By Camilla Royle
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Elite Squad 2

This article is over 10 years, 1 months old
Issue 364

Elite Squad 2: The Enemy Within broke records when it was released in Brazil in 2010. It was the country’s highest grossing film ever and one of the most successful Latin American films ever made.

Like the first film, The Enemy Within focuses on the BOPE (Batalhão de Operações Policiais Especiais) – the special unit within the Rio de Janeiro military police that controls the illegal drugs trade. In the opening scenes a fight breaks out among armed drug cartels in prison. One of the gang leaders, Beirada, carries out an extremely violent assassination of one of his rivals. Human rights NGO leader Fraga goes into the prison to try to reason with the prisoners and gain their trust – but he is followed by BOPE officers who shoot Beirada dead.

The film centres on the captain of the BOPE squad, Nascimento, who is promoted after the prison shooting and becomes increasingly embroiled in a web of corruption involving different sections of the police and politicians at every level.

The BOPE are a real organisation. As depicted in the film they wear black uniforms, have a skull with crossed guns as a logo, drive armoured vehicles and carry assault rifles. The film demonstrates how they are “justified” – one rabid TV presenter plays on the need for public protection by arguing that the streets would be taken over without a strong police presence. The (mostly black) inhabitants of the favelas – Rio’s slums – are repeatedly referred to as “scumbags”. They are seen as a group of people with no history, no voice and no morals who will inevitably kill each other and everyone else unless the police stop them.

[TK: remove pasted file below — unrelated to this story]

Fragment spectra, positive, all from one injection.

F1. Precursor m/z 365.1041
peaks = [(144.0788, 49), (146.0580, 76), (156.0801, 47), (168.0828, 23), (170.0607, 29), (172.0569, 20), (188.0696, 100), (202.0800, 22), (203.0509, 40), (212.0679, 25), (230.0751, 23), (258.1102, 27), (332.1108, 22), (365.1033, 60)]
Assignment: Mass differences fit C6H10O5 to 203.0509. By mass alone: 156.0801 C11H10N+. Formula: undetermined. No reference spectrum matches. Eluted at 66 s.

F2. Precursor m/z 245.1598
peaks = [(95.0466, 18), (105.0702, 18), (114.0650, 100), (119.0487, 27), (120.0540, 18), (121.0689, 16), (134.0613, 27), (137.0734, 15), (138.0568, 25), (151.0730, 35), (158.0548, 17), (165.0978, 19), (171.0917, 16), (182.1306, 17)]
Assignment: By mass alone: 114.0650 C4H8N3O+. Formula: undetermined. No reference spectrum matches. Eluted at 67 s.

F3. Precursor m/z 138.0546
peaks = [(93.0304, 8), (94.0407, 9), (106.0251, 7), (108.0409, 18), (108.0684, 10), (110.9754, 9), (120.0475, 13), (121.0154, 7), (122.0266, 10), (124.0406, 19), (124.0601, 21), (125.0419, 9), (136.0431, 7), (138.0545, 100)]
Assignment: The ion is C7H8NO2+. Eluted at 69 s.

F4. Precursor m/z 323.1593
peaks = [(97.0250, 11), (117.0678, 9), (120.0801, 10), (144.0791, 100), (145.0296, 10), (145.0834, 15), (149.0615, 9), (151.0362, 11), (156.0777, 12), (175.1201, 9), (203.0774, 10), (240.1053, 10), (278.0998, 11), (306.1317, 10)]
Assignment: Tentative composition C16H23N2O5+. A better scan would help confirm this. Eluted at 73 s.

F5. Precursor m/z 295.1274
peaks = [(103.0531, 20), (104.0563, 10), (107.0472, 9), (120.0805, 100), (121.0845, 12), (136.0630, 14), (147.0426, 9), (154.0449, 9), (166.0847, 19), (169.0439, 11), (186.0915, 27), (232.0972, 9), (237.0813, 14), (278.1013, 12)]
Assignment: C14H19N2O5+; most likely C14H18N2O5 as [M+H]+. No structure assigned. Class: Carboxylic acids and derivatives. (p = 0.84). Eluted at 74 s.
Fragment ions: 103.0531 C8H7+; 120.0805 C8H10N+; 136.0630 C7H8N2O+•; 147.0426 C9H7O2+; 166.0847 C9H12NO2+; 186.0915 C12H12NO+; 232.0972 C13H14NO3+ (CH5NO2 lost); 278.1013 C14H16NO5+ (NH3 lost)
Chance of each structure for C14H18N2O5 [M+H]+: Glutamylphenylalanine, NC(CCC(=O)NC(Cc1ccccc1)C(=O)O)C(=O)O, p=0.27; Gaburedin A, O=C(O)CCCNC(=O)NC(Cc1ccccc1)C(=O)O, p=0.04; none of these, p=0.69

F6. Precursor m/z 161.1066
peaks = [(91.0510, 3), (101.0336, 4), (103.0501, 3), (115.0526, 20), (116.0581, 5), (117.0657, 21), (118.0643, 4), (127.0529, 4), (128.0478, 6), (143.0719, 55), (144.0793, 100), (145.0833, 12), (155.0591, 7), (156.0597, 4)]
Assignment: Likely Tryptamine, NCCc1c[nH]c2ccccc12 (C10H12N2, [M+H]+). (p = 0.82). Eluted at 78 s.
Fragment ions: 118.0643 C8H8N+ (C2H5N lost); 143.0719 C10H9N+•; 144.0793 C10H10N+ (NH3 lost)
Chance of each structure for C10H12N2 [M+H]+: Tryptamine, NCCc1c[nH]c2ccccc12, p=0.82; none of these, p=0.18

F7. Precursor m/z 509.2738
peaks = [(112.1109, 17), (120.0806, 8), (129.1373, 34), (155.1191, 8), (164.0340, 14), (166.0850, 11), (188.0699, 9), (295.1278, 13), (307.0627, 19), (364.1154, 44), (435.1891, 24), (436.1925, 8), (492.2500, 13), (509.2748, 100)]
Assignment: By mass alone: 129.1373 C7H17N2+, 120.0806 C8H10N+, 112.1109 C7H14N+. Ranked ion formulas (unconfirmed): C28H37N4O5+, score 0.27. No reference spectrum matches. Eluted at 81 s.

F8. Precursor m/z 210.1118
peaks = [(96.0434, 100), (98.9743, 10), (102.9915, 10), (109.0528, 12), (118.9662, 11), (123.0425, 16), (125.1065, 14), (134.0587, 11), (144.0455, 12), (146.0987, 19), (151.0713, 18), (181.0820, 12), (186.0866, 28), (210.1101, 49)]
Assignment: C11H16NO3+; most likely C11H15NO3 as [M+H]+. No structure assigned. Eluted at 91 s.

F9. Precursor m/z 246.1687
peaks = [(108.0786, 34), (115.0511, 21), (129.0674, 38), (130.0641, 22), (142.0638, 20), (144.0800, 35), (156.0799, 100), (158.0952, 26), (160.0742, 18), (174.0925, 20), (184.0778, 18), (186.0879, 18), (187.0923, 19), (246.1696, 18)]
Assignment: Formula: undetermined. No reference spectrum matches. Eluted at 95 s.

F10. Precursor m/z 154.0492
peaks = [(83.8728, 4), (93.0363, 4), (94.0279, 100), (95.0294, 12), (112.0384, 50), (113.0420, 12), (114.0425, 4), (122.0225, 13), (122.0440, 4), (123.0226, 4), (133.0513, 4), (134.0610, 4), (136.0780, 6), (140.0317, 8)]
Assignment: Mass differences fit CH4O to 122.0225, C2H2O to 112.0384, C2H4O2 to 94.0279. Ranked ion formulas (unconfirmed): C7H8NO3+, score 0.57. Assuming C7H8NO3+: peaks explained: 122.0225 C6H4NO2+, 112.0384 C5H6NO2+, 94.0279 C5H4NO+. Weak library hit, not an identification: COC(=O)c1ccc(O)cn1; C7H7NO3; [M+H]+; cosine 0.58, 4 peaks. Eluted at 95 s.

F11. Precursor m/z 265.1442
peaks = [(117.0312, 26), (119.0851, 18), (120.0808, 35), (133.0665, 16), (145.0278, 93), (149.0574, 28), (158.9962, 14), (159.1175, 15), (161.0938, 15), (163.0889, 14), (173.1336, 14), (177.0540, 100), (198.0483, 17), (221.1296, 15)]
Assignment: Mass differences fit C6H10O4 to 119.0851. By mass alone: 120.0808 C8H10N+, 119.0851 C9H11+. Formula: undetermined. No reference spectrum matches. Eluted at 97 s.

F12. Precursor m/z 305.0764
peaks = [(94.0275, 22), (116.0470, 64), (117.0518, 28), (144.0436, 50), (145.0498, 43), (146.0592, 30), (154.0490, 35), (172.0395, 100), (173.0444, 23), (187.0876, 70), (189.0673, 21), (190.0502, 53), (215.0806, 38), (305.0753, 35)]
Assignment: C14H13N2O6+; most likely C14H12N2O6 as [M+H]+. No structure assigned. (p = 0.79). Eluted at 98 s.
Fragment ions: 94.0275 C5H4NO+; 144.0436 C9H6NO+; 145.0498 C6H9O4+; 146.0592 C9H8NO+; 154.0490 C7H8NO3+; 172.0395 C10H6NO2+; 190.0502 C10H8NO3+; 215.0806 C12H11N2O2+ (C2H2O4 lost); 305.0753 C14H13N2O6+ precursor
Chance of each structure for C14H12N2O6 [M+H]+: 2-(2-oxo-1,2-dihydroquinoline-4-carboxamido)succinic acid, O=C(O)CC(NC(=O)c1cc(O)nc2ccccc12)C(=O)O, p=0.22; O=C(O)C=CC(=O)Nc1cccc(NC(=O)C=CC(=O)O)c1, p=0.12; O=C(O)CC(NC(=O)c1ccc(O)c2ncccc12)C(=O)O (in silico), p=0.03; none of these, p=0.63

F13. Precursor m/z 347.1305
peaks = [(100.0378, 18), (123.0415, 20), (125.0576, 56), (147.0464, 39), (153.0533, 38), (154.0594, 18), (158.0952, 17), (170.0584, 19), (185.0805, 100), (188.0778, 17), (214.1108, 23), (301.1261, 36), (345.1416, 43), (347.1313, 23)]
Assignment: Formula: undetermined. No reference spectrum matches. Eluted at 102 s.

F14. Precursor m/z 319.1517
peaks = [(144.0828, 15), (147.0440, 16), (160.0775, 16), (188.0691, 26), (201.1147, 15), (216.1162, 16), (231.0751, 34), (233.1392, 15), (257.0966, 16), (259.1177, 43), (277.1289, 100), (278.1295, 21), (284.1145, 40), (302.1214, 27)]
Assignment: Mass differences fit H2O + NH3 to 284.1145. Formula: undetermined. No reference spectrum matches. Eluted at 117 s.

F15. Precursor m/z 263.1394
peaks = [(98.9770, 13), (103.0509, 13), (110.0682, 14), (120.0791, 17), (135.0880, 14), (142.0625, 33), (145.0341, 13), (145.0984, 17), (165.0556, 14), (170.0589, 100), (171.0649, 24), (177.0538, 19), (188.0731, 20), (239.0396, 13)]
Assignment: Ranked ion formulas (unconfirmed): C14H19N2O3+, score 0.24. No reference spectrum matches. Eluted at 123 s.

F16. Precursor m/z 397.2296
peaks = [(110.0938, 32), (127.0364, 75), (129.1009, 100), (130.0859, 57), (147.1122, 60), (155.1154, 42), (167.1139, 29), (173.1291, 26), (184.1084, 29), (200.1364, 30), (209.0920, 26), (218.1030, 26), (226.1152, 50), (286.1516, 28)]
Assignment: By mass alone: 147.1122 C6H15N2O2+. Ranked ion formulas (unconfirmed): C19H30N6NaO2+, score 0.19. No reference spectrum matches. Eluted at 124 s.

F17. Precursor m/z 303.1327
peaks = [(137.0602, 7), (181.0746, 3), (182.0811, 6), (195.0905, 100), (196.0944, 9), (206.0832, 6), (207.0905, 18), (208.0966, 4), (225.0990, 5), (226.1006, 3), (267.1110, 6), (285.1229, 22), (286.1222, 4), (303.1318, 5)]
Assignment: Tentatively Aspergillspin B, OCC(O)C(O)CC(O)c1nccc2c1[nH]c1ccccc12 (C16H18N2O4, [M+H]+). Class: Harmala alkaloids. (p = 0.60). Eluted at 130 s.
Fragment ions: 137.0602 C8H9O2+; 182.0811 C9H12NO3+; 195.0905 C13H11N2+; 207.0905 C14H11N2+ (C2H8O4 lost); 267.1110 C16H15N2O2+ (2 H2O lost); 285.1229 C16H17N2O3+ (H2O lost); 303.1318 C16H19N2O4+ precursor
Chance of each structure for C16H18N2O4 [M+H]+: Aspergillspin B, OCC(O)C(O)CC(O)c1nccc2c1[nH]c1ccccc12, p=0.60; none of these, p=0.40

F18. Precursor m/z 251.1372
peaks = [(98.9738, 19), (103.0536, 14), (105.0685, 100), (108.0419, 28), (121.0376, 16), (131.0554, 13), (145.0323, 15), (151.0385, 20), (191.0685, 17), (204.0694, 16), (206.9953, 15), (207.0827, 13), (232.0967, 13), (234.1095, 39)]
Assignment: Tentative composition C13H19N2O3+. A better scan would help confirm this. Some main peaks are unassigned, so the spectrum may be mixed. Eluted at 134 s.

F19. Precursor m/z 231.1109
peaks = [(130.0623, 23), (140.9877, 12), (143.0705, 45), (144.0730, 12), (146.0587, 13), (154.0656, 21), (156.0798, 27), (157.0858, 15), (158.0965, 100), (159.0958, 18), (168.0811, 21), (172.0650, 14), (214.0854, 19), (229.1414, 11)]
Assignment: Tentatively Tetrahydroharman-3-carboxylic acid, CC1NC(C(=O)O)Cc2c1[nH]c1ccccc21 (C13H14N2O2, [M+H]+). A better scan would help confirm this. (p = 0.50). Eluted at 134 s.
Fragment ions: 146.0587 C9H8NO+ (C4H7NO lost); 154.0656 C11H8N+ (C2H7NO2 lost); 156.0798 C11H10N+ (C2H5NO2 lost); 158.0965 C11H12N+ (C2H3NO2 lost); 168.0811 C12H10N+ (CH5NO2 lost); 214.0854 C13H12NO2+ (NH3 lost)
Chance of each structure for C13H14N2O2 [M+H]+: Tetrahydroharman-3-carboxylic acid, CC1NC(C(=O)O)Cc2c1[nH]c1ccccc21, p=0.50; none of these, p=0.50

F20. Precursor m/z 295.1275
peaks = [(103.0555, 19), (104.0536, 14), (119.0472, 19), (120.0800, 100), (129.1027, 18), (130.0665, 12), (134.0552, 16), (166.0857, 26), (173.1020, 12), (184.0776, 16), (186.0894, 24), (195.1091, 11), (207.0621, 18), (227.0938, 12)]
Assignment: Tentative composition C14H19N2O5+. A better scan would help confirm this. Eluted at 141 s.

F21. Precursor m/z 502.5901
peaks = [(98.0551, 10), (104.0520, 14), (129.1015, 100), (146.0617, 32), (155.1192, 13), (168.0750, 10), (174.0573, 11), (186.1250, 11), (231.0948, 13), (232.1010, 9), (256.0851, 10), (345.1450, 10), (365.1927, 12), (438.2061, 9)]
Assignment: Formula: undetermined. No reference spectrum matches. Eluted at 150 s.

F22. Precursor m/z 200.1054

In later scenes the BOPE are seen using helicopters to chase drug dealers, firing on the roofs of slum houses in a favela with Rio de Janeiro’s Sugarloaf Mountain in the background. Many of the houses are decorated with the blue, green and yellow colours of the Brazilian flag. The traditions that help forge national identity, such as the sport of Brazilian Jiu-Jitsu, feature throughout the film.

The original Elite Squad film was based on a book written by sociologist Luiz Eduardo Soares and two former BOPE captains. It was criticised as glamourising the military police and was even described as fascist. It would be harder to make these criticisms of the sequel as Nascimento starts to question the state violence and his role in it. The director of both films, Jose Padilha, has argued that the police are corrupt because of the “rules of the social game they are playing”. However, he is reluctant to blame any police officers for their actions, arguing instead that the police need to be better paid and educated in human rights.

Whether or not it was the intention of the writers, the film is an engaging critique of the state and its ability to control and repress its citizens.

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